Our top story today, hundreds of faith leaders from around California are leading a protest march this Saturday. It will culminate at the border here in San Diego. Passions are running high nationwide as new stories break every day this week about children, even babies being separated from their parents as a result of the administration's zero-tolerance policy on immigration. Joining us now is Bishop Robert McElroy head of the Roman Catholic diocese. In the county that includes almost 100 parishes with mostly -- >> Why is it important that the leaders of San Diego's religious faith come together and support a united message. >> For 2 reasons, first of all this current moment represents a fundamental break with our moral conditions as a nation. When we embarked upon a policy, of purposefully separating mothers and fathers from their children. With the idea that this would provide a good deterrent effect on immigration. That we really have renounced, one of our fundamental traditions which is the centrality of family life in our nation. That is at the core of who we are as a people and who we have always been. And so, we are coming together this weekend, partially over this terrible moment that we are in now. That's in where this has been adopted as a policy and slightly changed in ways that there will still be a ripple effect upon families. The second reason we come together is the wider reason -- reason of reform. This episode points once again to the fact that we have to have comprehensive immigration reform. Which does provide security at the borders, and more importantly, security at the borders provide within the United States, a structure which discourages people, coming to the United States and settling illegally. That has to do with employer sections. The other part is giving rights to the and documents who have lived among us and worked among us and our neighbors and brothers and sisters, for up to 30 years. All of those elements need to be dealt with at one time. >> It sounds like you have a message not only for the Trump administration but for Congress at this point. And I am wondering, we heard the executive order this week that was supposed to stop the separation of families. He mentioned it was a change. What more needs to be done from the administration? >> One of the problems as we have more than 2000 children who are separated from their families. The trauma of the separation is not a momentary thing. One the great problems is if they get separated, as we are seeing, and everyone is scrambling around to try to find how do we identify where these children are aware their parents are? to try to link them back up. This is a great dilemma now that we have created. So that needs to be dealt with. Also, the idea that we will create massive detention centers and military bases where families will be held for long periods of time, is really repugnant. That is one of the main messages we want to point to as well. >> I wanted to ask you because U.S. attorney Jeff sessions has cited the Bible as justification for the policies. What is your reaction to that? >> First of all, whenever a policy is being enunciated which purposefully creates cruelty, it is not consistent with the Bible. Secondly, when the Attorney General cited St. Paul in terms of obeying the law, one of the great ironies of courses St. Paul ended up in jail and was killed by the government. So St. Paul did not say obey the law and all things. Of course, our fundamental predisposition as people of faith, is to obey good laws. We are not called to obey all law when it comes or it is horrendous and it has impacts on human beings. >> Sessions also said he did not anticipate the backlash that would occur as a result of the zero-tolerance policy. Grease the price at that? >> Yes, I gave a talk in January just at the time the Trump administration came in, in which I alluded to the spectrum. It had been raised to them and send reports. That the government might engage in a policy that would lead to the separation of parents and children. I said in that talk, that we face the specter of having our government forces, ripped children out of the arms of their mothers. At that time, there is terrible reaction to what I'd said. This is impossible. This will never happen in the United States yet here we are it has happened. The only reason, you can be that blind to this sort of moral boundaries being crossed, is when you are so intent on the policy goal that you are not looking carefully at the harm that is being caused by what you are pursuing. The notion, that those who are in favor of the rights of families here, are not in favor of strong border security is simply not correct. We cannot achieve, security for our borders at the cost of a pathway of cruelty as our nation as a whole. >> What do you hope to accomplish with tomorrow's protest? >> I think the role of the clergy on this, is to point to the moral depth of this question. The religious depth of this quest -- question. And say this is really a question of are we going to lose our soul as a nation? on issues like this? >> Bishop McElroy, thank you for being with us. >> I'm happy to.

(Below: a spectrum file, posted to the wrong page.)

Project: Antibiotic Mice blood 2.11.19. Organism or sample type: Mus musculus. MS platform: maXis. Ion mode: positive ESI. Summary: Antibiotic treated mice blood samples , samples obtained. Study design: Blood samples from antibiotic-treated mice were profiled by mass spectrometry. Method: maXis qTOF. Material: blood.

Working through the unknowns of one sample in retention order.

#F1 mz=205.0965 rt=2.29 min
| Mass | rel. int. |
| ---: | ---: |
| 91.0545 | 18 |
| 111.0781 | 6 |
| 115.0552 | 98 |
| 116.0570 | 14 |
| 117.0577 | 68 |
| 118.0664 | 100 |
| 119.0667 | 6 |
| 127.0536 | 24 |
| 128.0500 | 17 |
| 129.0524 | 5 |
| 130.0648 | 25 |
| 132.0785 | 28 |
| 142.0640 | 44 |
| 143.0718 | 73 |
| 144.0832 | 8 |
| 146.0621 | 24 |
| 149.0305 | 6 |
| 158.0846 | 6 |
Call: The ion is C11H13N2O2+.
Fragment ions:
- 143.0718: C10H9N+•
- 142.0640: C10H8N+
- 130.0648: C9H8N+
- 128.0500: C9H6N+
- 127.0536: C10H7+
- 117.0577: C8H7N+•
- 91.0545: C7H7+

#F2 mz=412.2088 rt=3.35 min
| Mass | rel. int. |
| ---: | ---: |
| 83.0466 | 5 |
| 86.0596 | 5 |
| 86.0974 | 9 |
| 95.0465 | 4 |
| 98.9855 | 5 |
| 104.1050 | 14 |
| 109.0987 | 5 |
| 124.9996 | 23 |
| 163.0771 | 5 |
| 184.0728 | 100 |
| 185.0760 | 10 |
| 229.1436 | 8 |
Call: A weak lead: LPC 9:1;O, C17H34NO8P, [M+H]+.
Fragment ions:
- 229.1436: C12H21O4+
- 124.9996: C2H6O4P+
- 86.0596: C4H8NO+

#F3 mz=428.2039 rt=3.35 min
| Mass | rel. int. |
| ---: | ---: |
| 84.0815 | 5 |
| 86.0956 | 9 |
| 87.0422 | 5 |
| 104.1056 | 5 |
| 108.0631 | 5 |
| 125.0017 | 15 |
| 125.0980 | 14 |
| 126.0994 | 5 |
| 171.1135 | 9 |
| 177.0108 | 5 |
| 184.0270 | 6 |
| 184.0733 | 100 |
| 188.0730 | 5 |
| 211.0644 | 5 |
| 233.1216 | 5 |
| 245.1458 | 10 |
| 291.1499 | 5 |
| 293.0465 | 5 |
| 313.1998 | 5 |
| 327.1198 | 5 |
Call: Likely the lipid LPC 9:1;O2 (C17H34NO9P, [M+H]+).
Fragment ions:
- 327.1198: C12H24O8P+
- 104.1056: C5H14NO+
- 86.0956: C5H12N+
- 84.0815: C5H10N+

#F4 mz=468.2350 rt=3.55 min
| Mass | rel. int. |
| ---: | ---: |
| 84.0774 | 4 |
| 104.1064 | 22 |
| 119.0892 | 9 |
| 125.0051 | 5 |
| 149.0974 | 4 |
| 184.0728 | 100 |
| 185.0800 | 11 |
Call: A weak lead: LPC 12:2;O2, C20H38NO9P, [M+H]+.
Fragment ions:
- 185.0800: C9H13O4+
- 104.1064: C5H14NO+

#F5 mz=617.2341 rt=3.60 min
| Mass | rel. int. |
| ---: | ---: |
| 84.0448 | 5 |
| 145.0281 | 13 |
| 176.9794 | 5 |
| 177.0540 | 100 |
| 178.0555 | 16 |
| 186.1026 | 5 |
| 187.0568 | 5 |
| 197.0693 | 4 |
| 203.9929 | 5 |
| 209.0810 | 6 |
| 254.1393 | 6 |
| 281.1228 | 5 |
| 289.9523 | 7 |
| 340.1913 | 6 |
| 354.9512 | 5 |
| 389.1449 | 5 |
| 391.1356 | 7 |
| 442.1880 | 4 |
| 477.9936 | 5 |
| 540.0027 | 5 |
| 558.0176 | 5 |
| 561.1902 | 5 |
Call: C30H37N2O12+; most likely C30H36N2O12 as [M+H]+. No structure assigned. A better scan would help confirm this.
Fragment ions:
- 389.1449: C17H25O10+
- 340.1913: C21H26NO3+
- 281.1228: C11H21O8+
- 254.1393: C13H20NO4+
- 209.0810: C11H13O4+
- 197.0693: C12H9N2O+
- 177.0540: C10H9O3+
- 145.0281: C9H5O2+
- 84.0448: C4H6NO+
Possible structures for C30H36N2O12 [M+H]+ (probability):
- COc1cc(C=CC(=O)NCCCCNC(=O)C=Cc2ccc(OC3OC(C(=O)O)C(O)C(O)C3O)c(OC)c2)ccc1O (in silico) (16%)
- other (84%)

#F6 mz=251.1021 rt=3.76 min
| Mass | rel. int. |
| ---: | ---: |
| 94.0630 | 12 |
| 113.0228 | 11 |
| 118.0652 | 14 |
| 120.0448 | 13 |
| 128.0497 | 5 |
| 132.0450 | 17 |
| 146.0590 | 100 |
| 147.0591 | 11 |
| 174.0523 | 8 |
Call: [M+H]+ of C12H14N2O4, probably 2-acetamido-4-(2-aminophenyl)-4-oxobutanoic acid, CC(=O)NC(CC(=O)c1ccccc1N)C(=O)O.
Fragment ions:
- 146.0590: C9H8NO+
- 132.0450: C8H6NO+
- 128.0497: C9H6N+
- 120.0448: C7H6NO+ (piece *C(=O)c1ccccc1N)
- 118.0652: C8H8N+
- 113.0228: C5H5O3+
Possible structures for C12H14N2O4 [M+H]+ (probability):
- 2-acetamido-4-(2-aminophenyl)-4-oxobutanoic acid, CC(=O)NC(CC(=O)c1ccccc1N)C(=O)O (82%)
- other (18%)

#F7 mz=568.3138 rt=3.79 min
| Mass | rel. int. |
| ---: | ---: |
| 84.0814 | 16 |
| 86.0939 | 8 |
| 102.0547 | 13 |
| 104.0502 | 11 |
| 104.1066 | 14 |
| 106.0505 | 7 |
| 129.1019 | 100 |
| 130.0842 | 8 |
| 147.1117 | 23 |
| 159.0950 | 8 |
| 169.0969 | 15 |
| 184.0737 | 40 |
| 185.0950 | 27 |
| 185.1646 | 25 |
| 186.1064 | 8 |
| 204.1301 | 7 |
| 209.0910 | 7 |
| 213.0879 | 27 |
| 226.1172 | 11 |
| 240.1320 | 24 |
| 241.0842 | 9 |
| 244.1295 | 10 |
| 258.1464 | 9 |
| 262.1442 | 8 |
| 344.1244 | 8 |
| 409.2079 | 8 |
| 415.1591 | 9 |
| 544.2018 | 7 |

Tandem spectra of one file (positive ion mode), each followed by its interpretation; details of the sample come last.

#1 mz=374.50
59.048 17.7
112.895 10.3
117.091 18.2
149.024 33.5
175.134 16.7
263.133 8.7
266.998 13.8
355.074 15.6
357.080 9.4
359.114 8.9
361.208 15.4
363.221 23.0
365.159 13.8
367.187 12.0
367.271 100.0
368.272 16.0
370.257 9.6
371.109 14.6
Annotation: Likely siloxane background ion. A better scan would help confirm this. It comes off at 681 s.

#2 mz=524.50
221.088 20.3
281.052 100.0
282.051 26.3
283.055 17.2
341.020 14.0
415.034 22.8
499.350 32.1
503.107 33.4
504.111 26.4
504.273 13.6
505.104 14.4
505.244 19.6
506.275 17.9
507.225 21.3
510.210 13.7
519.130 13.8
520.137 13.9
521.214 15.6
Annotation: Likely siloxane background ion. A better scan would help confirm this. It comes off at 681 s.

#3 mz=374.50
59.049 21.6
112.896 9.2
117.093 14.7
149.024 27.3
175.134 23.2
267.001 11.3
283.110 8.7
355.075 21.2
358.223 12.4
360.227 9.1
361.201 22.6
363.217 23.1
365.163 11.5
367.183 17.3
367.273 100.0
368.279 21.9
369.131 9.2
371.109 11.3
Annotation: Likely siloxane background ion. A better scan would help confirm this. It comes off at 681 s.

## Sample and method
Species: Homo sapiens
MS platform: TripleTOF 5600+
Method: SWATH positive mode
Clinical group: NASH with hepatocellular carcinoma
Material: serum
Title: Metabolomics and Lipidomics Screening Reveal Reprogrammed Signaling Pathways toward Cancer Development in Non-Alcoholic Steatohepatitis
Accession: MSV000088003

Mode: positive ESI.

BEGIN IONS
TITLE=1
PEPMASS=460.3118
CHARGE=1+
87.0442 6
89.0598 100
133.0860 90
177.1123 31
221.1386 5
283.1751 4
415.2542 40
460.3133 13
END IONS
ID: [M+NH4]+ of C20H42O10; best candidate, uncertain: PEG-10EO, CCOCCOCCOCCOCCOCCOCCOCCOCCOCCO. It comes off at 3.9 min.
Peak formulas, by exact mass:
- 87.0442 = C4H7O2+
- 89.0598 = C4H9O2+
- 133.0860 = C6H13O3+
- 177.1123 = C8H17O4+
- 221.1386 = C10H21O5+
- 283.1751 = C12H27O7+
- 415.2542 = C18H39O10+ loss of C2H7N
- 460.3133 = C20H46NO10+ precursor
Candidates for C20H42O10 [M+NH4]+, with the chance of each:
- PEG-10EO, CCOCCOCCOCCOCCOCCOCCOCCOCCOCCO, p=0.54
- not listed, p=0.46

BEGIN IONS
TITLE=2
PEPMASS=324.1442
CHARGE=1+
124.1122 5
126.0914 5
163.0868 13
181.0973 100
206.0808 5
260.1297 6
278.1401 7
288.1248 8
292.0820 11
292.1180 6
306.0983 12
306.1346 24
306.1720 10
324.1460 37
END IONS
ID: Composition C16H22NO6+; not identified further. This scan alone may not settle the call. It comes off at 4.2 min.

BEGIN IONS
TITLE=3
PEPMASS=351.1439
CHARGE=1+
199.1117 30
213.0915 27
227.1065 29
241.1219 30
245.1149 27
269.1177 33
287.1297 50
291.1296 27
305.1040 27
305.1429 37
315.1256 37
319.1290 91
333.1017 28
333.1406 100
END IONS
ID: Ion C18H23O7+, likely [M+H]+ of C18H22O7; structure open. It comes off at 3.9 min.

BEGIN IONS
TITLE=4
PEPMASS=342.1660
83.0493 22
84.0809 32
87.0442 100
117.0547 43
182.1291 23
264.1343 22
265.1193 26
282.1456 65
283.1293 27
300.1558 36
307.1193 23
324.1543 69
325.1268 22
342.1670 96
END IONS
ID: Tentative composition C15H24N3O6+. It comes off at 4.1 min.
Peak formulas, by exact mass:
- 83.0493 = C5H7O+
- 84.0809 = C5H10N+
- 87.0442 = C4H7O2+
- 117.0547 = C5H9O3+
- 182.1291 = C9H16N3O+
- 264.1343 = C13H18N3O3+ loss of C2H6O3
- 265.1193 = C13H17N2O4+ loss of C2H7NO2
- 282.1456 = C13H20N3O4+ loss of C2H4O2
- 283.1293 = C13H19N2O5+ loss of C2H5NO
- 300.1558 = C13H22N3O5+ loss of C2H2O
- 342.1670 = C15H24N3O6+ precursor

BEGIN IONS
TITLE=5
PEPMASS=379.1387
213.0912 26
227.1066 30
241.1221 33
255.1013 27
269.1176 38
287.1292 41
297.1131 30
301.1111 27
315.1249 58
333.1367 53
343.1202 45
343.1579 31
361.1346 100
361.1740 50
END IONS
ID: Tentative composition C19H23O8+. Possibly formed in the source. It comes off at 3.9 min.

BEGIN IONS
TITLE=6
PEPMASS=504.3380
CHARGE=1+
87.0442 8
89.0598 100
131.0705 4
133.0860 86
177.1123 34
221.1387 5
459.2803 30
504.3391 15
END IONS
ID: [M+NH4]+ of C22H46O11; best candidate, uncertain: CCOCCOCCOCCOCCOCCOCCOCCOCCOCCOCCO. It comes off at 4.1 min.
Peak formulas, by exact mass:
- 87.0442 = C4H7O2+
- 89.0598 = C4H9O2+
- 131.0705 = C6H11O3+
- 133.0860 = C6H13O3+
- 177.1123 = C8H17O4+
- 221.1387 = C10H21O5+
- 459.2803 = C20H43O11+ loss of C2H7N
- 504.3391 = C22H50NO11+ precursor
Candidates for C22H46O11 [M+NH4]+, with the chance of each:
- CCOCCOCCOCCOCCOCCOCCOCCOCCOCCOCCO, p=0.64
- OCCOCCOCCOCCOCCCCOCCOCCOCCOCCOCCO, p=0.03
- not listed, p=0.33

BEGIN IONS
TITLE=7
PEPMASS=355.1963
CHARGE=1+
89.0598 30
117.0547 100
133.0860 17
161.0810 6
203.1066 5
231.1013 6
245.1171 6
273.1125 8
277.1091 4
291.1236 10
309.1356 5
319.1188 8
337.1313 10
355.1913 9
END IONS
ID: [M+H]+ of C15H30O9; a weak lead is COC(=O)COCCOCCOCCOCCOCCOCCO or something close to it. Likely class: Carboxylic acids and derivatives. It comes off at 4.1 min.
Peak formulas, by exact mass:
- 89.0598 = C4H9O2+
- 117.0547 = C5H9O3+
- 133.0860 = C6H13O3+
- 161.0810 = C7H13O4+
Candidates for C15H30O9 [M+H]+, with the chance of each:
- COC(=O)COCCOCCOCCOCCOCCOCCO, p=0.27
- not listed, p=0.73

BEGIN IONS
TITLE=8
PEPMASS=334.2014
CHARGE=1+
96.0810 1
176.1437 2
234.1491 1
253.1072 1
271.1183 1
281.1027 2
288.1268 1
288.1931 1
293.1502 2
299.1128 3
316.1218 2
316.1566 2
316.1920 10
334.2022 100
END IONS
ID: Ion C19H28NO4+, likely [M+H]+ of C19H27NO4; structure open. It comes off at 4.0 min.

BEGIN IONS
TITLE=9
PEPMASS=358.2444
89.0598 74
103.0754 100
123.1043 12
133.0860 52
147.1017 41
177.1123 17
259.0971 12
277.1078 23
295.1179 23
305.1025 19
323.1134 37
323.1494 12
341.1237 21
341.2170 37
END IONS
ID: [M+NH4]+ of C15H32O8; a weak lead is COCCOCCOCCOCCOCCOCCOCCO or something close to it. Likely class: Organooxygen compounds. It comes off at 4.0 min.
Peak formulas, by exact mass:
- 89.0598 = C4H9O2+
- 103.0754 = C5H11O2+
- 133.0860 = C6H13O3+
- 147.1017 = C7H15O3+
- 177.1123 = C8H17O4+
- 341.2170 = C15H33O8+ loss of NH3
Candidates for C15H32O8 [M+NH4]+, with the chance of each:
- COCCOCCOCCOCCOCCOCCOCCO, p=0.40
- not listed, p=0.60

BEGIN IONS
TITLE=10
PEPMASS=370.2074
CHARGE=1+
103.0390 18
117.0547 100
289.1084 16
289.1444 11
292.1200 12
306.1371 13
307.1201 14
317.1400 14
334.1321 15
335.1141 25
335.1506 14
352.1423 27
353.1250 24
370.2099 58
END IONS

San Diego Protests